And the next 3 scrolls are planned and at least one of them is laid out.

Ars longa!

Finishing a scroll

You’ve just finished a scroll and now it’s time to sit back with a satisfied smile and an appropriate drink.  But wait, are you really finished?  Here’s some things to look for before you turn in your scroll:

  1. Proofread the text.

It’s best to do the calligraphy and proofread the text before you do the painting on a scroll, but just in case, proofread it again.  Make sure the name of the recipient and the Crown are correct.  Also make sure you have the correct award and award date.  If you find a mistake, some can be easily fixed.  Other mistakes may be harder, but there is almost always a way to make a correction.  If you can’t figure one out, consult other scribes for suggestions.

  1. Is everything painted?

It’s easy to miss painting a corner or a small bug or single flower.  Look over the scroll to make sure that everything is painted.  Also, check to make sure that everything that needs embellishment is done.  In a complex piece it’s very easy to miss a detail.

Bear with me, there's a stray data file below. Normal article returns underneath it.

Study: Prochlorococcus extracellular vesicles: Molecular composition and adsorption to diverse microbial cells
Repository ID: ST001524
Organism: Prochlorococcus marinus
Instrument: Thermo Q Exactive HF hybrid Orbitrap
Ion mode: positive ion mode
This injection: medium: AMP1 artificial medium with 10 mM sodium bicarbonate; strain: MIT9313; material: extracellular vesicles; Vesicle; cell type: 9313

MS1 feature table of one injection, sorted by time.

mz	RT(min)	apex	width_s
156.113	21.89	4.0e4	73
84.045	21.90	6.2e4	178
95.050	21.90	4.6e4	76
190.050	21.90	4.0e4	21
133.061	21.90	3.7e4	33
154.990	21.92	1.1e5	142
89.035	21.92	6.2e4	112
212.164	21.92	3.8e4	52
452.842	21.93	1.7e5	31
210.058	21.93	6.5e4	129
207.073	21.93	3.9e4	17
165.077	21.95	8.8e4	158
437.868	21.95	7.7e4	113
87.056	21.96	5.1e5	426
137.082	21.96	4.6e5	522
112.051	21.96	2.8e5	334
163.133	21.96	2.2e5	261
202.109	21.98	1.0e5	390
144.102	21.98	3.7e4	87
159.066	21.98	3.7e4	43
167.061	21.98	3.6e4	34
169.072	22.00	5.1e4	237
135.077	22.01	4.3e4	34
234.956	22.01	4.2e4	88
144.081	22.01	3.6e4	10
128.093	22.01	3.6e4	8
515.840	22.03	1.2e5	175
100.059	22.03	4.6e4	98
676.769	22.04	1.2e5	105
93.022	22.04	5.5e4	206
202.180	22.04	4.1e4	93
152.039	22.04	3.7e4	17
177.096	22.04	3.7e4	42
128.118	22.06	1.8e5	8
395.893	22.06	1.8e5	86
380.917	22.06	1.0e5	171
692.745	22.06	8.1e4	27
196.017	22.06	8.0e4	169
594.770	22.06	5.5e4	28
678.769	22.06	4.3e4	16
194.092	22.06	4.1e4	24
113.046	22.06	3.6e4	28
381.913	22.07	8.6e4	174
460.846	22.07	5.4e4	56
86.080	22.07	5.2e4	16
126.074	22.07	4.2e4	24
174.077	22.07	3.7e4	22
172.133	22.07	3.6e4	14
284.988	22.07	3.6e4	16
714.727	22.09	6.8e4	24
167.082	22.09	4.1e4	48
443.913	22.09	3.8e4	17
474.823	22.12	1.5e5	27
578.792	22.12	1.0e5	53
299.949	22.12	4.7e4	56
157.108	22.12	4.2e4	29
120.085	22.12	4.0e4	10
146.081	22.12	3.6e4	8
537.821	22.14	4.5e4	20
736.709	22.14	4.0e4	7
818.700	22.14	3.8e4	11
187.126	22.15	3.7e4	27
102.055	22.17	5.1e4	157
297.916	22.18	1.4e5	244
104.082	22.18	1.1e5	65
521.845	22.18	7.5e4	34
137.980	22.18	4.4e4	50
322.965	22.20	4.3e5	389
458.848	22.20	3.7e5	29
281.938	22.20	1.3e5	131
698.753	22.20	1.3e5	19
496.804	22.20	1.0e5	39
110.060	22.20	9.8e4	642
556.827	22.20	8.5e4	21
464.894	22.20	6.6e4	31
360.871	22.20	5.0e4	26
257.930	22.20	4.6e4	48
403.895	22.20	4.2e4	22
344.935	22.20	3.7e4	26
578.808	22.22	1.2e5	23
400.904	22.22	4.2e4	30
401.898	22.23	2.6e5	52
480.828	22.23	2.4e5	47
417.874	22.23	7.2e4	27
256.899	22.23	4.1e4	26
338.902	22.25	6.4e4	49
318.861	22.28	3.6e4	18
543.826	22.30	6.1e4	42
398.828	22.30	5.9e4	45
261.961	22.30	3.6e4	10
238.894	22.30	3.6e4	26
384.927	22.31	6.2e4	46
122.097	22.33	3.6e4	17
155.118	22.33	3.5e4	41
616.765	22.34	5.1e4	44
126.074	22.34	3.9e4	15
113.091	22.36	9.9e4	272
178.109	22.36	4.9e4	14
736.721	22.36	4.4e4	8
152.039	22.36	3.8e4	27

1. Is everything outlined that needs it?

Not all styles of illumination require that all things be outlined, but a number of them do.  Go back and look at your inspiration piece and see where and what kind of outlines are needed.  Many things are outlined in black using a crow quill or a brush.  Some things are outlined in the same shade as the motif (or sometimes a darker tone of the main color of the motif).

  1. Are there signature lines?

It’s generally a lot easier for monarchs to sign scrolls when they know exactly where to sign, so at minimum leave pencil lines for them to sign on.  I think a scroll looks more finished when the signature lines are inked in rather than penciled (unless you plan to erase the pencil line afterward).  It’s also a nice touch to label the signature lines (usually underneath) with Rex/Regina, King/Queen or something similar.

  1. Is there seal space?